The University of Rhode Island Police Department responded to two bomb threats in Eddy Hall within a week of each other. Residents in Eddy hall, along with the rest of the campus, were not notified of these threats.

On Oct. 11 and Oct. 18, there were two notes, one handwritten and one typed, left in an elevator which stated that a bomb was going to go off at midnight. URI Police Sgt. Erica Vieira and K-9 officer Figaro, URI’s bomb dog, were dispatched to the hall to search and secure the area.

“[The notes] were very suspicious in nature,” said Maj. Michael Jagoda. He said that it was a resident who had found the note and contacted the police.

While residents in the public areas of the building were made aware, and some may have seen Stg. Vieira and Figaro, the majority of the building residents were not notified because of police procedures.

“Right now, only some of the residents who we have contact with were told,” Jagoda said. “Of course, we have a chain of command notification where our HRL staff and student affairs has been notified of this.”

When contacted for comment, Eddy Hall Director Mary Lee Paola “had no information” about either threat.

According to Jagoda, there are many procedures in place when it comes to a situation like this. Residence halls have essentially three areas: private and semi-private, where only a few people have access to, and then public areas which are the police’s main point of concern.

“We really search those areas very thoroughly,” Jagoda said. “We have a very mechanical approach of searching those areas. We also alert residents in that area and then we have an omnipresence in that area to help deter future crimes.”

Brady Gunson, a sophomore living in Eddy said he had “no clue” that either bomb threat had been made.

“That’s scary,” Gunson said after hearing the details surrounding the incident. “There should have been a building meeting to say that these types of things have been taken seriously and to keep an eye out for it.”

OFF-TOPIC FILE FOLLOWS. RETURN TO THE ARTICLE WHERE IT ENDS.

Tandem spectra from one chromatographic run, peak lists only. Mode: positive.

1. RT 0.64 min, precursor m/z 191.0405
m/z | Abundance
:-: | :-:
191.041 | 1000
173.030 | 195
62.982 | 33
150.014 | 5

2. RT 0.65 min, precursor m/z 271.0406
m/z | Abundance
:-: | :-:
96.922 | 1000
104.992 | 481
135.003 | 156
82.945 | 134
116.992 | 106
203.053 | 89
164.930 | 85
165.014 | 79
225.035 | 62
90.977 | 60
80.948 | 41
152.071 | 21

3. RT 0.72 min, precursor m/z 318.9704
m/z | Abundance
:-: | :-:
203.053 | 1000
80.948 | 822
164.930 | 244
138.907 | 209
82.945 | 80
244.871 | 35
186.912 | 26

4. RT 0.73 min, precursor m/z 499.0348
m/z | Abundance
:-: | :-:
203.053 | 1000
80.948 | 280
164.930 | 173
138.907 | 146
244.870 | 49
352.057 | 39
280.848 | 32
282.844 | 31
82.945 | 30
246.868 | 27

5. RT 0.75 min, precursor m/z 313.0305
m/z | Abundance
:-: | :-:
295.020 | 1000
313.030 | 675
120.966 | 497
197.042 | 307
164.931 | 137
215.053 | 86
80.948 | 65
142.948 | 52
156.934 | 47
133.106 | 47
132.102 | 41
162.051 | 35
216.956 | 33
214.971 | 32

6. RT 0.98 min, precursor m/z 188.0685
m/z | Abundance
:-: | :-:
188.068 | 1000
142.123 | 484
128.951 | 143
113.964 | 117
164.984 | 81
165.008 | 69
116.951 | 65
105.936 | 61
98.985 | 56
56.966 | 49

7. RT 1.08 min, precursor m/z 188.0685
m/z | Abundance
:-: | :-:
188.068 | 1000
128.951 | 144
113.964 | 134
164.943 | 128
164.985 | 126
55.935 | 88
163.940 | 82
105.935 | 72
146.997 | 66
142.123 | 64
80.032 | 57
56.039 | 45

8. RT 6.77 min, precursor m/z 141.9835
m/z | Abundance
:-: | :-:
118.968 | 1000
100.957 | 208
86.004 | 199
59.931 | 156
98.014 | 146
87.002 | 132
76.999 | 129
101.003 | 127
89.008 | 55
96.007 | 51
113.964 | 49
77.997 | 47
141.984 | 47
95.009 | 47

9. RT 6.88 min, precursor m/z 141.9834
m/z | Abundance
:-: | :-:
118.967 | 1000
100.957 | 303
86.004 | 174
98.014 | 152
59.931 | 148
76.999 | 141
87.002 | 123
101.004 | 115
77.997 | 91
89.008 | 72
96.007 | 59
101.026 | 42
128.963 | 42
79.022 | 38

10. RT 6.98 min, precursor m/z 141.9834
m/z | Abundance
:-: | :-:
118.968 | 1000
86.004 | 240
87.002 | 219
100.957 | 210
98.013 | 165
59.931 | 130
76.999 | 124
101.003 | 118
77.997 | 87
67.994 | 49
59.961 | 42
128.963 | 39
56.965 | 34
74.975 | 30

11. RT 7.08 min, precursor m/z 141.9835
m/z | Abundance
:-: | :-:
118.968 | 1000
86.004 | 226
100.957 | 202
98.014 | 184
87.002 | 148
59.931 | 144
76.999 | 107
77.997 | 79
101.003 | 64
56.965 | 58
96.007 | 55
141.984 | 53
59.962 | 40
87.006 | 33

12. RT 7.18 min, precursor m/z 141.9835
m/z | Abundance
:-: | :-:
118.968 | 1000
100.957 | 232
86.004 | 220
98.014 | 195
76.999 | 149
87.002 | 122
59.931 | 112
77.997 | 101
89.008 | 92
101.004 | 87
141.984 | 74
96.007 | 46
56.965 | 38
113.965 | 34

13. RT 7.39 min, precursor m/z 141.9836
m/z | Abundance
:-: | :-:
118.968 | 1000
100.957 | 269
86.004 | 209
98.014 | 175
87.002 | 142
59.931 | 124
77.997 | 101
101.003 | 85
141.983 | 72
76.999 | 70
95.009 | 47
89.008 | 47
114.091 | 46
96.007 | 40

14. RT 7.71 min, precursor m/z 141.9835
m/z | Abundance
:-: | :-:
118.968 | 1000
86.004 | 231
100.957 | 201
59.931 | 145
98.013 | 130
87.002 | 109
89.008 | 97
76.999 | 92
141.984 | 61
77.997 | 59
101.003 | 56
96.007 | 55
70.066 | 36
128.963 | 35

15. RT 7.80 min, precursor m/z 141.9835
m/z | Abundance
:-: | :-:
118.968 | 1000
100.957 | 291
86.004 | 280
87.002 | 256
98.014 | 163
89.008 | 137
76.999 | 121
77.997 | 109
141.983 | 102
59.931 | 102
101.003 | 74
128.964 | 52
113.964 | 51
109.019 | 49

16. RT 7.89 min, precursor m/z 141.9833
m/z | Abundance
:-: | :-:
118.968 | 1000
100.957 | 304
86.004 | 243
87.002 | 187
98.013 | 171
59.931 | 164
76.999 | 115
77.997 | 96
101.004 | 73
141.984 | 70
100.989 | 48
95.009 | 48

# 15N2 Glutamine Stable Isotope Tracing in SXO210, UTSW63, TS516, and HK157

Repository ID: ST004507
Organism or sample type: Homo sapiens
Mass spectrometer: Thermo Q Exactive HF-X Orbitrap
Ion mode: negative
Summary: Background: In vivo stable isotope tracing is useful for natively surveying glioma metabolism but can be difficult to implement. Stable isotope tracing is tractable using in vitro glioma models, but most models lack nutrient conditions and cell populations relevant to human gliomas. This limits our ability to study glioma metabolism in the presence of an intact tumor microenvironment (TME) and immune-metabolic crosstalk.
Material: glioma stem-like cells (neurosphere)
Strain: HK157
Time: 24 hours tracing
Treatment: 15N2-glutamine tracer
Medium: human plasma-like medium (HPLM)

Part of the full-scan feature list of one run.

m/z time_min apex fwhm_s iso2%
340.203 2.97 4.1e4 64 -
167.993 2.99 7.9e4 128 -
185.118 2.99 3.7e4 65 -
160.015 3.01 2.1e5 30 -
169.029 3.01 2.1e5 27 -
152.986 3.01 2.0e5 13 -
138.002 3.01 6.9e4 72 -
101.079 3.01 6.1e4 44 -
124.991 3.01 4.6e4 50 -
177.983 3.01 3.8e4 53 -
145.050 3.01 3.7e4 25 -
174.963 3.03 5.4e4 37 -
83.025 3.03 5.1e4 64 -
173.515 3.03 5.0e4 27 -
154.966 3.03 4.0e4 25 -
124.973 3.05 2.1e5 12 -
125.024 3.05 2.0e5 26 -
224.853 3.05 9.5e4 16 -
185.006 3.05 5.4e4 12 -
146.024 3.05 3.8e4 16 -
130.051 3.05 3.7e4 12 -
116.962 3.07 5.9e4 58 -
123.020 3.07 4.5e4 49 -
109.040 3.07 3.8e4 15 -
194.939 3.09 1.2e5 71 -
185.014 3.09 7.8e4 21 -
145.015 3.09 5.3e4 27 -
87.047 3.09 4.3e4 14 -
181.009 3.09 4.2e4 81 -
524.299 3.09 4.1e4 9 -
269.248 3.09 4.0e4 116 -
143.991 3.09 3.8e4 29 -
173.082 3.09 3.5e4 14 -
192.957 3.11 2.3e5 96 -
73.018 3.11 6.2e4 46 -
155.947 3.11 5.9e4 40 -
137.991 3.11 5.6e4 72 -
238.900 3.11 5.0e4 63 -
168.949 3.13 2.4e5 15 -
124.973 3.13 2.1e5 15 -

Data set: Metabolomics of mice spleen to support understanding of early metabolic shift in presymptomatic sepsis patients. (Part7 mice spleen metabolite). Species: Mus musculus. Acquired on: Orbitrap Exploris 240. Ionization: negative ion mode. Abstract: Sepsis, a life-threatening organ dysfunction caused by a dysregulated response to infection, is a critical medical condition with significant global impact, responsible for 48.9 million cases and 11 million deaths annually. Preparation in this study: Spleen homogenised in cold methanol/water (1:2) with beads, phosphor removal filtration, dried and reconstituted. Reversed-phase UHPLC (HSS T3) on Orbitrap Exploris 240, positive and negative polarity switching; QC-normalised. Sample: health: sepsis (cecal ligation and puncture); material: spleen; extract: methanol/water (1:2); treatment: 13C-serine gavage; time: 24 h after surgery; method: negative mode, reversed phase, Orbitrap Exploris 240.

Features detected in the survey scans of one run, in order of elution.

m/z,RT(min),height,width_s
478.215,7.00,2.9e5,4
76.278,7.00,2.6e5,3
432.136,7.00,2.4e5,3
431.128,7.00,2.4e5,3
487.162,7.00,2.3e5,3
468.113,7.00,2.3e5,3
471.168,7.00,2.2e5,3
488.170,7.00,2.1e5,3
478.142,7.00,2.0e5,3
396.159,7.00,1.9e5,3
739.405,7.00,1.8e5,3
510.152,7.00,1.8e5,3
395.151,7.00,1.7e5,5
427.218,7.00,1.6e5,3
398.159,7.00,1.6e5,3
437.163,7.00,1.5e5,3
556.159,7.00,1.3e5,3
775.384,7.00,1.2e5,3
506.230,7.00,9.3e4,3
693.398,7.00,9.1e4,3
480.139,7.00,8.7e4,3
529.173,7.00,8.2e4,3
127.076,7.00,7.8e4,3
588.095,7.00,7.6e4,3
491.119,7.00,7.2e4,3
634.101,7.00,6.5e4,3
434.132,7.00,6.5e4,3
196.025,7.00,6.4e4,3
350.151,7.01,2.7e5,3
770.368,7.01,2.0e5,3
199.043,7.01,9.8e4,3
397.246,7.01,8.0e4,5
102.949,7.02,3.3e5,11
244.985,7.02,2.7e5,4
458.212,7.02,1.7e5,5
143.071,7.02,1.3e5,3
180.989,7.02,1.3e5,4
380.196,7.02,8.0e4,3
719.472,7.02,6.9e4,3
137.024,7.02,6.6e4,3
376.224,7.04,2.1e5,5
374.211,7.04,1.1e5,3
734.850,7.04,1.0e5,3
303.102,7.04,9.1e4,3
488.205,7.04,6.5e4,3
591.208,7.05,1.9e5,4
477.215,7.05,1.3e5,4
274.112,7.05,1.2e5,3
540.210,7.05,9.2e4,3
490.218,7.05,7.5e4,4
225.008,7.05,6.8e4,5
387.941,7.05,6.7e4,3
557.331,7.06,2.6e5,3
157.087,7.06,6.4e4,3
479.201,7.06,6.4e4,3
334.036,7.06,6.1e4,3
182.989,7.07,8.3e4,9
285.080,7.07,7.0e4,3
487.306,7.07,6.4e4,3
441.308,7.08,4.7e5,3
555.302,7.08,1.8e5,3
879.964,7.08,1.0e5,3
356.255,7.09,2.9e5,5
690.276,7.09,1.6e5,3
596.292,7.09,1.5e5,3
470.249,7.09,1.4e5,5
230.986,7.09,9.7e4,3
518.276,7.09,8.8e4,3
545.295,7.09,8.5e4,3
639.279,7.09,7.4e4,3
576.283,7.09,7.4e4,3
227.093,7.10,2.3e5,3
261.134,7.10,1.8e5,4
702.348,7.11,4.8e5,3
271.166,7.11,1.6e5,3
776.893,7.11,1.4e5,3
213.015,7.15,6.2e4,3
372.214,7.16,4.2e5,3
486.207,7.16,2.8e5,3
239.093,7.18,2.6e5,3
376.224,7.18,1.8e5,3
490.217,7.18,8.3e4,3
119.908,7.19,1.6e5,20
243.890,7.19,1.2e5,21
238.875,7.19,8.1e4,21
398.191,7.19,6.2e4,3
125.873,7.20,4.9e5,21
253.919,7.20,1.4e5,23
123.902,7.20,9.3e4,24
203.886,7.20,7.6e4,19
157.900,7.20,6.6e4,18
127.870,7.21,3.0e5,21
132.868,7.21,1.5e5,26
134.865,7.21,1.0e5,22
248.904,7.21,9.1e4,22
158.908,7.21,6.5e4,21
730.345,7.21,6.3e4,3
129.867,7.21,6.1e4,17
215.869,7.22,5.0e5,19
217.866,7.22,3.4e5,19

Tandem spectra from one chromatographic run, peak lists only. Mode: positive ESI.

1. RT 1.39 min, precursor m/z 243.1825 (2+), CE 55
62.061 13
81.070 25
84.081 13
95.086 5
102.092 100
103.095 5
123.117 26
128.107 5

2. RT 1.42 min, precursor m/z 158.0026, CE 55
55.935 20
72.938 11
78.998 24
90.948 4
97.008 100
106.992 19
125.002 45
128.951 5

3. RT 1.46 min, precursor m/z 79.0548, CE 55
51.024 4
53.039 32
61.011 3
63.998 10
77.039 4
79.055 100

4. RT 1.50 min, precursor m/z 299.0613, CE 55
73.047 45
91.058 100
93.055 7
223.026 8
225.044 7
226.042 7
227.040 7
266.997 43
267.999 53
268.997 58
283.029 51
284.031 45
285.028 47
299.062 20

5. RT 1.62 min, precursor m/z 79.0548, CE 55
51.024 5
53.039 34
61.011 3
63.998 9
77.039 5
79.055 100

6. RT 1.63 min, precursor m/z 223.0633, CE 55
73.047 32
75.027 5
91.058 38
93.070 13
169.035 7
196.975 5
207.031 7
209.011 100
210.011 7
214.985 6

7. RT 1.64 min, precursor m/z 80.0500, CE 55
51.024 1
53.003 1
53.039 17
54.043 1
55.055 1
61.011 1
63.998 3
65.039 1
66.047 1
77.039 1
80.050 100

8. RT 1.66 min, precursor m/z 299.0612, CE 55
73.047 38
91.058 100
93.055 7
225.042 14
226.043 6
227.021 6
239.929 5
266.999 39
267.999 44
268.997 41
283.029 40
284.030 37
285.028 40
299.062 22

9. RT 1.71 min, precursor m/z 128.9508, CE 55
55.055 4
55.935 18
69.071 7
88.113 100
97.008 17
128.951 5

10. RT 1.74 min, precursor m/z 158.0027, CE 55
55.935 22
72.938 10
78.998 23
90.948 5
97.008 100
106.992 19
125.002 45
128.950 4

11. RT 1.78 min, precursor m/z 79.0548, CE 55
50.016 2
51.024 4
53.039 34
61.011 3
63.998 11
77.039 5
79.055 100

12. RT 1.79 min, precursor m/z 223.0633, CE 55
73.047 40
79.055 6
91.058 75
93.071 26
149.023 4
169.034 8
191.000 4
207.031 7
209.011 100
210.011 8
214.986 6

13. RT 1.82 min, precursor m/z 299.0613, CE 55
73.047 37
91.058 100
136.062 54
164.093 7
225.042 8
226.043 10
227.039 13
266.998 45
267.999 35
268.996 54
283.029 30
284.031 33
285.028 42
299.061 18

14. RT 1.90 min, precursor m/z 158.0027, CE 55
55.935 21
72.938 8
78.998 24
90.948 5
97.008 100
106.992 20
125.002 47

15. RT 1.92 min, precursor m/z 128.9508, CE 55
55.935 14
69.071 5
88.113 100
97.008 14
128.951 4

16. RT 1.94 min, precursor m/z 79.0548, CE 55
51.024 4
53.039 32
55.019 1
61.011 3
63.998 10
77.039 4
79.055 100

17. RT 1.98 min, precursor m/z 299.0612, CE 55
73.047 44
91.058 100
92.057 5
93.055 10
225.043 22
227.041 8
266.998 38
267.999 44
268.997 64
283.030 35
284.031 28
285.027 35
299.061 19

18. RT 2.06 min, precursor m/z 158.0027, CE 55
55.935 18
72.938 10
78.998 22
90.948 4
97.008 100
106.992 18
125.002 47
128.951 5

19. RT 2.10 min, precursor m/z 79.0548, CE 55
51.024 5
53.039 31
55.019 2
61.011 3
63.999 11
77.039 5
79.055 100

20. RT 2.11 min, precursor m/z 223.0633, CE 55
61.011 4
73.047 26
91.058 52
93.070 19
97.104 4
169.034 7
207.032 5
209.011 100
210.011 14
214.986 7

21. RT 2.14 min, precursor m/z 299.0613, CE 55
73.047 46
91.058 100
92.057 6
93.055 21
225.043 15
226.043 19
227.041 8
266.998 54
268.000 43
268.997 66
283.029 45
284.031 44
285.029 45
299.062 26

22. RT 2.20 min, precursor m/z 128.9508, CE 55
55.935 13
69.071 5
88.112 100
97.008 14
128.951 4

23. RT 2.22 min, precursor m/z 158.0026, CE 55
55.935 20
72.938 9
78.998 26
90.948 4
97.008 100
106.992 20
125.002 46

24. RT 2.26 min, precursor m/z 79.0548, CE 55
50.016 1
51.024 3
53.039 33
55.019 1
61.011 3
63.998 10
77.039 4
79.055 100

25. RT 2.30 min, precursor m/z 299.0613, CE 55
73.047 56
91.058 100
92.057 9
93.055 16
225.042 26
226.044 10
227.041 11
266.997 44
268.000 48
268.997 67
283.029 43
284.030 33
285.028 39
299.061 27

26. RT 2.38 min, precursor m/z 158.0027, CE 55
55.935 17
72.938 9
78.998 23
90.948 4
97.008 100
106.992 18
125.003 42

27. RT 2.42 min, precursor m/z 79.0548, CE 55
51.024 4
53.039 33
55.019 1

In the first few weeks of the semester, Gunson said that the Eddy Resident Advisors held a hall meeting to get to know the RAs and building staff. Gunson said that this kind of a meeting would have been a good way to notify the residents about the threats.

Had there been an immediate threat found, there would have been another procedure they would have followed.

“We look at the entire threat assessment of that incident and make a determination if we need to evacuate, if we need to just secure the perimeter or alert community members,” Jagoda said.

Emma McDonald, a senior who lives in Eddy, appreciates how the police handled the situation.

“I think that the actions taken by the URI police and Eddy Hall staff was appropriate because no immediate threat was found,” she said. “I think that telling people when no threat was found could instill panic and or lead to more people making threats like this.”

The investigation is still open. Police are looking at all different types of physical evidence, getting statements from residents, people who found the note, and those who may have information for them. They are also looking at video from around campus and have seized the notes, and are processing them as critical evidence.

“It’s a criminal act,” Jagoda said. “It’s a violation of state statute to cause annoyance or alert. It’s more than just a disorderly conduct [or] breach of peace.” He added that they take these threats very seriously and are working hard to keep community members safe.

“It’s not a very laughable or joking matter,” he said. “We are hopeful that we will find the people responsible for this.”

The investigation is active and the police urge students to come to them with any information or if they see anything suspicious. Students can do that by calling 401-874-2121.